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Archive for August, 2011

Genealogists are eagerly awaiting the release of the 1940 U.S. Federal Census in April 2012 so we can track down the information on all of our relatives. While Ancestry will have the images available for free, they will probably not be indexed for some time. For me, this isn’t necessarily a bad thing…my family’s track record for being recorded and indexed correctly is 5 out of 19 attempts from 1900 through 1930. Of the 14 entries that have incorrect spellings, 8 could be found via Soundex. That left 6 families that had to be found using other search methods. These 19 only include the surnames of my four grandparents – if I added in siblings of great-grandparents and grandparents with different surnames, the error count would be even higher. Here’s a look at how my family’s names fared in census indexing so far:

The Bergmeister Family

I have a lot of entries for the Bergmeister’s. First, he’s my only great-grandparent to be enumerated on the 1900 Census having just arrived to the U.S. in time. While neither he nor his wife are still alive for the 1930 Census, their two adult sons and one daughter have their own households by then. Also, my great-grandfather had a brother who is enumerated in 1910, and his widow takes over as head of the household for 1920 and 1930. Of the nine households total, only 3 were correct: Joseph Bergmeister in 1900 and 1910, and his son Joseph Bergmeister in 1930. Fortunately, no matter how creatively the name was spelled, it managed to show up in the Soundex most of the time.

Year Person Spelling Soundex
1910 Ignatz Berzminster N
1920 Joseph Burgmaster Y
1920 Theresa Birgmister Y
1930 Theresa Burgmeister Y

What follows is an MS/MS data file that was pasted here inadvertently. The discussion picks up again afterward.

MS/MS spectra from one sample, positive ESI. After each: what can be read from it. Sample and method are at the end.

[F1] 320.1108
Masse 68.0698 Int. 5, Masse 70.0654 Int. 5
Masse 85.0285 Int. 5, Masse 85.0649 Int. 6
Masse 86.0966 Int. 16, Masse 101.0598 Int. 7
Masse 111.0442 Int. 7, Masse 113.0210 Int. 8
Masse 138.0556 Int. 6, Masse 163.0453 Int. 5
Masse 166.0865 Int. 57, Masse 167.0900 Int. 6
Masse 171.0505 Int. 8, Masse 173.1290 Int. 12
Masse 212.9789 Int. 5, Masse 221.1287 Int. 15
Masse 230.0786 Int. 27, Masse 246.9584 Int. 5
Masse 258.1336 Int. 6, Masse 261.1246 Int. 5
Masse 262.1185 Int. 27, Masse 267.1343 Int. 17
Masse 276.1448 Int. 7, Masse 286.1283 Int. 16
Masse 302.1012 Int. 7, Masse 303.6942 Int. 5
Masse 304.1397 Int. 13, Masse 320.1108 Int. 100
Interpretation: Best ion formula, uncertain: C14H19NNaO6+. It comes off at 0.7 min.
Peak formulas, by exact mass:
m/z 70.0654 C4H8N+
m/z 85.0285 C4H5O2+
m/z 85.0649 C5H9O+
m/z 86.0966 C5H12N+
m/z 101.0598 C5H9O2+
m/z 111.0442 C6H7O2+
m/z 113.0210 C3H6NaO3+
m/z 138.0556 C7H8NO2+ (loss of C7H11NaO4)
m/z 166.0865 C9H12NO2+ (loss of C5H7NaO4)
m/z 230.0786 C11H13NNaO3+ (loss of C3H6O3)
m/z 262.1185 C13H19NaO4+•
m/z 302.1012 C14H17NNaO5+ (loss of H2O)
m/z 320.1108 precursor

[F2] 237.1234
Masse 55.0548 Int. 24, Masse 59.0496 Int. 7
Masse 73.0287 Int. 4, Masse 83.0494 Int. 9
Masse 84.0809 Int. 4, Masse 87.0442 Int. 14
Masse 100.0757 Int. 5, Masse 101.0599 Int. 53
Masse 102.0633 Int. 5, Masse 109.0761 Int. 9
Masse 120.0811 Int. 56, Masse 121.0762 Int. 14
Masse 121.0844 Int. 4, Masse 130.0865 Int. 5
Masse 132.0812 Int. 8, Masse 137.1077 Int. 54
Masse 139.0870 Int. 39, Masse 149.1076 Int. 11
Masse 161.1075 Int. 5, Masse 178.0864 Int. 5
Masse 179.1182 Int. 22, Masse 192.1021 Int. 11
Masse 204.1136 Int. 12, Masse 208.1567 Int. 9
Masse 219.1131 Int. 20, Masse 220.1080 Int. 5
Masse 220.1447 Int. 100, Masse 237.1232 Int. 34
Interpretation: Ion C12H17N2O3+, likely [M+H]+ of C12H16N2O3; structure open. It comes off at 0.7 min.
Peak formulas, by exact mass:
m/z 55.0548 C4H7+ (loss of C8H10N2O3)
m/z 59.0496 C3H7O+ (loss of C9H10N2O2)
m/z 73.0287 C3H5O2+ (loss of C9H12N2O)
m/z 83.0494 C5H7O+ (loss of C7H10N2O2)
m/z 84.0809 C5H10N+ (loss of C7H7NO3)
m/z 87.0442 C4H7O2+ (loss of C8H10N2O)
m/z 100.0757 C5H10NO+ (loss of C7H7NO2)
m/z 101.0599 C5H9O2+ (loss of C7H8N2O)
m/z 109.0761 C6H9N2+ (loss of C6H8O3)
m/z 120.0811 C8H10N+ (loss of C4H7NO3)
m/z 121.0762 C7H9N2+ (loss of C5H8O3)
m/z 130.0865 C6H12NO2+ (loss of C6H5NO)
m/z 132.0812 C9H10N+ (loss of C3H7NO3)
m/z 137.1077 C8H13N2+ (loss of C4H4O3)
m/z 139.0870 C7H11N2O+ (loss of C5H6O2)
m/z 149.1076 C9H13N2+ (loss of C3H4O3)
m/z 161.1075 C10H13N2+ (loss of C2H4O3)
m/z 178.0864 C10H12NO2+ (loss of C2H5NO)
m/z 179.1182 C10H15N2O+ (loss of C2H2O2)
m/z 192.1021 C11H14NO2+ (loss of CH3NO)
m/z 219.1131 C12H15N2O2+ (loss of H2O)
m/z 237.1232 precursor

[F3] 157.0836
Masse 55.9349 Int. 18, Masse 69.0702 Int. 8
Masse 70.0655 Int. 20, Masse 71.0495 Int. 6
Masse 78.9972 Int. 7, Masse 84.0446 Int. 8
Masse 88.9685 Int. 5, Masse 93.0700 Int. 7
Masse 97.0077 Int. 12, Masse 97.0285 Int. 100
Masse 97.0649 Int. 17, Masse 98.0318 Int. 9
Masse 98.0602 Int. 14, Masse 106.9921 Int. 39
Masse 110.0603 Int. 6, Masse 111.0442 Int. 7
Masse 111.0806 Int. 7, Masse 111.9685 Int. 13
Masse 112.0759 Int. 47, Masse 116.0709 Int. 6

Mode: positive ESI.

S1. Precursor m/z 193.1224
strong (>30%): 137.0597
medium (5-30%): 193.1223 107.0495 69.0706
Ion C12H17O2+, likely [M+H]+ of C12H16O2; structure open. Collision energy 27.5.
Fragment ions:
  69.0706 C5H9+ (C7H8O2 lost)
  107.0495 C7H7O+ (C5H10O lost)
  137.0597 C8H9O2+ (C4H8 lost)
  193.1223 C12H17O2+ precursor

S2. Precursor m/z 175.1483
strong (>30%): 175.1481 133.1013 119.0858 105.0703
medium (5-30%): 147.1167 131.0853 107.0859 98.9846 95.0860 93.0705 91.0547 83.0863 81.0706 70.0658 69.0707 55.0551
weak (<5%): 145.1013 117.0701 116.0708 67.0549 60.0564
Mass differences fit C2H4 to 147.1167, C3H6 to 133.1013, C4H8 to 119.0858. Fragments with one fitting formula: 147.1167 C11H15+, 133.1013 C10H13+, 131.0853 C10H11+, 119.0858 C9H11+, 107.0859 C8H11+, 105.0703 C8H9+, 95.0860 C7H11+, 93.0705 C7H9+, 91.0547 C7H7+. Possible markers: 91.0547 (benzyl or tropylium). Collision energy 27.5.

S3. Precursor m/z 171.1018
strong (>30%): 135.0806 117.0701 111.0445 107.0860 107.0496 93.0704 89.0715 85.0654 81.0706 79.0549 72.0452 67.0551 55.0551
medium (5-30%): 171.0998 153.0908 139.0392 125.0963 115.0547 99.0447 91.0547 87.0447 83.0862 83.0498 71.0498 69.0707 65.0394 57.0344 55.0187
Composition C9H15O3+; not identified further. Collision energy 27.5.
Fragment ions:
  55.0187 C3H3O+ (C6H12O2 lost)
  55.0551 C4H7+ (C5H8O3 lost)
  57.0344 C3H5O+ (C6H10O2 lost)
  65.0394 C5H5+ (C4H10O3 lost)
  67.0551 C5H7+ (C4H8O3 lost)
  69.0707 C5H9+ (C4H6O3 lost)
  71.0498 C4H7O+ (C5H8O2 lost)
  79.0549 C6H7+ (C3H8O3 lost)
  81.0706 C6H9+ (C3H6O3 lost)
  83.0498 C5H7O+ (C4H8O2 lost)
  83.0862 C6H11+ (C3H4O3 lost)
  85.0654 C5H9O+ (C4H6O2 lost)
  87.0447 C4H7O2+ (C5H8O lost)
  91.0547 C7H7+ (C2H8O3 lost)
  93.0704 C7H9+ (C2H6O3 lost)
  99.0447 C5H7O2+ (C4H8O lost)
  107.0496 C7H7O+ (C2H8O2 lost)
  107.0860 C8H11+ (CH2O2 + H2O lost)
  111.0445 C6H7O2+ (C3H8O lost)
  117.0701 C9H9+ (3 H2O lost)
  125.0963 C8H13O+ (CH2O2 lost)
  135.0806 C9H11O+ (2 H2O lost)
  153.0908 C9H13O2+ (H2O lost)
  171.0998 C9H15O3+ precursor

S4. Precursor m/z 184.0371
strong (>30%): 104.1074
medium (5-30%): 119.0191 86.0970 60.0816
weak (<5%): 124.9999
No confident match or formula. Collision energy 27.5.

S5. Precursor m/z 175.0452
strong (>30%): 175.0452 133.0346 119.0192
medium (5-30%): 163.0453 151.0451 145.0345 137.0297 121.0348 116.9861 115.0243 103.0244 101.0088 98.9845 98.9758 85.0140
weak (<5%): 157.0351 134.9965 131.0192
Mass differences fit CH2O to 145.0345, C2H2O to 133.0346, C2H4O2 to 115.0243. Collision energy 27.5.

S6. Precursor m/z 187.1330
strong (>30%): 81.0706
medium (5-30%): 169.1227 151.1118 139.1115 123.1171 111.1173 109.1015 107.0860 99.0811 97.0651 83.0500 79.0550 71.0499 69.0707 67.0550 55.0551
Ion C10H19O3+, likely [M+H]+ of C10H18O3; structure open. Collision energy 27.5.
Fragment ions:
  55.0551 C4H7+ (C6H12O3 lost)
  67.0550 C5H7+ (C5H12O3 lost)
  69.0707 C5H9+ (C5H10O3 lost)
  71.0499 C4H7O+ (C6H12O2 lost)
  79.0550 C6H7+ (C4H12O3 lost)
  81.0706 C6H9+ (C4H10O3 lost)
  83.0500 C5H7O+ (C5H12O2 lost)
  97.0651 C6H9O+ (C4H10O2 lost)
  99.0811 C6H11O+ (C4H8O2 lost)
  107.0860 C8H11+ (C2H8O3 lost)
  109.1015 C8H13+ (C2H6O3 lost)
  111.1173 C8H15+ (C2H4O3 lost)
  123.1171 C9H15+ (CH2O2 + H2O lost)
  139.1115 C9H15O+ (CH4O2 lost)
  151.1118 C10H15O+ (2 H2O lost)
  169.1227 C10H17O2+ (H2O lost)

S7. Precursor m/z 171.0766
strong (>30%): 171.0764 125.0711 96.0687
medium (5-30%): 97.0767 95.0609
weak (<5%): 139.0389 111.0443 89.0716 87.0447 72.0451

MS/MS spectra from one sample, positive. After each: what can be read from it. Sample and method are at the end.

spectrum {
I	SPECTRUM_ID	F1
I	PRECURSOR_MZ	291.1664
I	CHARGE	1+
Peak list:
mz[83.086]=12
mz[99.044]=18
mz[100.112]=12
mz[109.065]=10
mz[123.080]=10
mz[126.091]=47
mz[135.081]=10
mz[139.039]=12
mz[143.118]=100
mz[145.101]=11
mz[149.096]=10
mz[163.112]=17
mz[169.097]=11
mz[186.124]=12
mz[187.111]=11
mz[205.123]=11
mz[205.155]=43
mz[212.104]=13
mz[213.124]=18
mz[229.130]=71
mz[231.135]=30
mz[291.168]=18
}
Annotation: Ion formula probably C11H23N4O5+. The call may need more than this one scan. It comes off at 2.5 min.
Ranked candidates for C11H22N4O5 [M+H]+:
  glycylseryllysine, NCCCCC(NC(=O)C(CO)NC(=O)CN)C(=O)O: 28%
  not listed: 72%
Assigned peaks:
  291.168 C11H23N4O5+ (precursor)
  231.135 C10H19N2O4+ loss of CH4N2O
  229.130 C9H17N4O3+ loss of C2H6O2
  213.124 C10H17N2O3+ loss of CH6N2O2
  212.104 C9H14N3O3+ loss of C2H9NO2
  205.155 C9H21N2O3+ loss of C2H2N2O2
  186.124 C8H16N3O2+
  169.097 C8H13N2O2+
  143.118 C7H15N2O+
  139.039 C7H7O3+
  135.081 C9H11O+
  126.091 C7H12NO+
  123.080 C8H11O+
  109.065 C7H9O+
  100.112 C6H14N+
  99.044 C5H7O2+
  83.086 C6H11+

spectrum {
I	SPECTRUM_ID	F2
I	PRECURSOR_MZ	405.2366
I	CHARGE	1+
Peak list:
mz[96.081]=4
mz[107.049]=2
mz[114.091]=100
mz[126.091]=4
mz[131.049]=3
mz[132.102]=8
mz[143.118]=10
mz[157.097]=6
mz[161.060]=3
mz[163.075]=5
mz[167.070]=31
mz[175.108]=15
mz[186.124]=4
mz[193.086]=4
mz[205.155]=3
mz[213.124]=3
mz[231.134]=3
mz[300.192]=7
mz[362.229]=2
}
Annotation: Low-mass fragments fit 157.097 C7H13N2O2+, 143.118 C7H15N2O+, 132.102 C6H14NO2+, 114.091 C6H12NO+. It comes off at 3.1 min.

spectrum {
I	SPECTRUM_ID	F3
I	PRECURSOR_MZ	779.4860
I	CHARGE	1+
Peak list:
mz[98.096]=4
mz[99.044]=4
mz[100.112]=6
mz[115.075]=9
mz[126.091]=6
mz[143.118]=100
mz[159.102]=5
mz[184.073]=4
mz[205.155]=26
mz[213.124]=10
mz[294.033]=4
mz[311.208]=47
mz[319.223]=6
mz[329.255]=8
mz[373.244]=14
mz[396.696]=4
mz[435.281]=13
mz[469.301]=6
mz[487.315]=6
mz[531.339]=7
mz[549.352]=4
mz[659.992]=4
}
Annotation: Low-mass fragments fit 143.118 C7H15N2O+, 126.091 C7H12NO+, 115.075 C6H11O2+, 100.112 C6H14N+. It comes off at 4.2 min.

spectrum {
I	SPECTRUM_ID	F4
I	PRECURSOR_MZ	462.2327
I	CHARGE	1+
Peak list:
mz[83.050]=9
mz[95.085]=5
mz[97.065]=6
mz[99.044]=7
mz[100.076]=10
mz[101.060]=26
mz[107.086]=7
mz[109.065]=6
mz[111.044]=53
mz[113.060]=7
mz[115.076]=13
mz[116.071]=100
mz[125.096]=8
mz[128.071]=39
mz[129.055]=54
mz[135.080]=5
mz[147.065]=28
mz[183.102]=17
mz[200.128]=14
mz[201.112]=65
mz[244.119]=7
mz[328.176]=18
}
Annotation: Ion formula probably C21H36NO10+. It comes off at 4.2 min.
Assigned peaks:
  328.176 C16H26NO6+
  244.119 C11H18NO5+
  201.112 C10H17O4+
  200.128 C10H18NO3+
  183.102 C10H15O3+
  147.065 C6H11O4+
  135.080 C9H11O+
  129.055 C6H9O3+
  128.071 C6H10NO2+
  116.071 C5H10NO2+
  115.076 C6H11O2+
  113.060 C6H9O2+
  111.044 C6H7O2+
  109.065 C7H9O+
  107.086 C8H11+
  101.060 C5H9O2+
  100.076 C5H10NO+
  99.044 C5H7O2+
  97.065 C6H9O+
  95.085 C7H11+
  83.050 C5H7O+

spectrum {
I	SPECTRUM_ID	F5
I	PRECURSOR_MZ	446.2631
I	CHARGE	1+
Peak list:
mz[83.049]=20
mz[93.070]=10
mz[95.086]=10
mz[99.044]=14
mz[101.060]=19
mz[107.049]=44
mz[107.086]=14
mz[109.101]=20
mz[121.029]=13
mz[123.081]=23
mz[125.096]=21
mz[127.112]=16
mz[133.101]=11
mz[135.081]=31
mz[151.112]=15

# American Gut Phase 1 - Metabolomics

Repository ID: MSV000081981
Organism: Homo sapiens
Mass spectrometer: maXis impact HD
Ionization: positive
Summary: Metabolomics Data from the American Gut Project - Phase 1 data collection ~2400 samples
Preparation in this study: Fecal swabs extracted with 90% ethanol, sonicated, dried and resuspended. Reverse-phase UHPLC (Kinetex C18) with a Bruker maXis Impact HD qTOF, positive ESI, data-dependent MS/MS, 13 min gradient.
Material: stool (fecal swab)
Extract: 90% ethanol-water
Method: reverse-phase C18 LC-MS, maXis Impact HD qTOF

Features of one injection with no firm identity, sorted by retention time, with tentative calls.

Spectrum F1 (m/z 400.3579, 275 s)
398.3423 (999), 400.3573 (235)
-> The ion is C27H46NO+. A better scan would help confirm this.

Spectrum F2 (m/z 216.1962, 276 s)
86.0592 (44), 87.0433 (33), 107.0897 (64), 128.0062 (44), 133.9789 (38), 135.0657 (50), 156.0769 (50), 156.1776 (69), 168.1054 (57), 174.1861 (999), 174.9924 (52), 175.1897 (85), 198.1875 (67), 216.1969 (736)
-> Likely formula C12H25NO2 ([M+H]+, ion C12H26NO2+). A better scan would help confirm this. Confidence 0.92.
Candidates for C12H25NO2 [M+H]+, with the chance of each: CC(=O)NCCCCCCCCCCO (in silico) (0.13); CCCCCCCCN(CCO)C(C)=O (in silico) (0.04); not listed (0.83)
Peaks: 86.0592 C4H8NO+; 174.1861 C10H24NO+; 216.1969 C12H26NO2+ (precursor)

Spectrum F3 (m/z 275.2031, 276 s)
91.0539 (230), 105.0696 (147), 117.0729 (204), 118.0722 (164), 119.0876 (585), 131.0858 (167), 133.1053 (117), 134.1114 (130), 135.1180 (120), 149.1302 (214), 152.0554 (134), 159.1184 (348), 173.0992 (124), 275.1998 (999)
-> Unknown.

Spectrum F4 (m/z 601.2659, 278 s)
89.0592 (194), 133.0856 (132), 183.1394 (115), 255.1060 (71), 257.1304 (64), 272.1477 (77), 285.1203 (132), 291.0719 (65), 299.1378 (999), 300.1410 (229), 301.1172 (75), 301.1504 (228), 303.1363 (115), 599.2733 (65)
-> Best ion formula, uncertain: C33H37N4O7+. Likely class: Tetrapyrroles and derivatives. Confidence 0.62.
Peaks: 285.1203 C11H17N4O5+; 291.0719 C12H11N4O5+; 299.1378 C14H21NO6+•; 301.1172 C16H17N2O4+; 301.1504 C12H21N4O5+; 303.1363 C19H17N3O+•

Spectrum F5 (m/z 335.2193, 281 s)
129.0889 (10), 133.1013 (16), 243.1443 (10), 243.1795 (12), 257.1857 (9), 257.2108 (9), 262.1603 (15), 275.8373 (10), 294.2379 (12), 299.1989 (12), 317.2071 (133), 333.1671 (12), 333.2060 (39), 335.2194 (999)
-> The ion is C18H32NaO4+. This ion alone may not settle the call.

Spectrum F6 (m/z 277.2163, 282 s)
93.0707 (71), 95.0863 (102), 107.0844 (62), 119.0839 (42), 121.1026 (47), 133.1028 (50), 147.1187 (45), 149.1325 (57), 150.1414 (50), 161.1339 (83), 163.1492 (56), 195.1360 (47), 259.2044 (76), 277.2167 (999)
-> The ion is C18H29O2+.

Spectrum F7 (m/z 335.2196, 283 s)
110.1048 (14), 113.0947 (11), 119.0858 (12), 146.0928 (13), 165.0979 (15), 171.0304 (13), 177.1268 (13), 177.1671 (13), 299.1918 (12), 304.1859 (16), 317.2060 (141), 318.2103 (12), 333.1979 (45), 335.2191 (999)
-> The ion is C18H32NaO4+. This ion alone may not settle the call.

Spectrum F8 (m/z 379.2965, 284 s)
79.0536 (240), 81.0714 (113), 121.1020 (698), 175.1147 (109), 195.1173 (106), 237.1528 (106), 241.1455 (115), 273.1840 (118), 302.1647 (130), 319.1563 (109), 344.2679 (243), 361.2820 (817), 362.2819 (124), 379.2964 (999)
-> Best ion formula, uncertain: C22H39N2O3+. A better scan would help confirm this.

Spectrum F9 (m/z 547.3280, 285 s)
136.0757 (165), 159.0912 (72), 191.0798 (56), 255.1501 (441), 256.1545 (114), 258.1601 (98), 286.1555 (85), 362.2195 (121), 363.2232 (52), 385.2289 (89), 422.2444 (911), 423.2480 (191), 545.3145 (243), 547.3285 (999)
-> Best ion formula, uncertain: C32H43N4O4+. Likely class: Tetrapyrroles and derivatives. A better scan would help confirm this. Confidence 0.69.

1930 Max Bergmuset Y
1930 Marie Bergmeistor Y

The Pater Family

I’m always amazed that a name like “Pater” could be misspelled so often. I mean, Pointkouski I can see, but Pater? There are only four instances of my Pater family in the census: Joseph Pater in 1910, 1920, and 1930 and his son Louis with his own household in 1930. At least they got it right half of the time!

Year Spelling Soundex
1910 Potter Y
1930 Rater N

The Zawodny Family

My great-grandfather Joseph Zawodny is in the 1910, 1920, and 1930 Census as well. However, you’ll only find him using a Soundex search in 1930 due to the rather creative spellings of his name.

Year Spelling Soundex
1910 Savonia N
1920 Cawodny N
1930 Zavodny Y

The Piontkowski Family

The Piontkowski’s were also in the U.S. for the 1910 through 1930 Census. I can’t tell you how long it took me to find them in 1910 – you’ll see why by the spelling shown below.

Year Spelling Soundex
1910 Kilkuskie N
1920 Pontdowke N
1930 Peontkowski Y

By 1940, only 3 of my great-grandparents are deceased. Both sets of grandparents are married, and it will be my parents’ first appearance on a federal census record! And many of the siblings of my grandparents and their cousins will have households of their own. No index? No problem! I’m already gathering the information that will help me find them in the 1940 Census: addresses! By using sources such as social security applications, draft registration cards, death certificates, city directories, and the 1930 address I should be able to get a fairly accurate idea of the various residences in 1940. I also intend to use Steve Morse’s site to determine the enumeration district (ED) where I need to begin my search. See his page on finding the ED based on 1930 addresses, or take the quiz! I can’t wait to see how all of my family names are misspelled in 1940!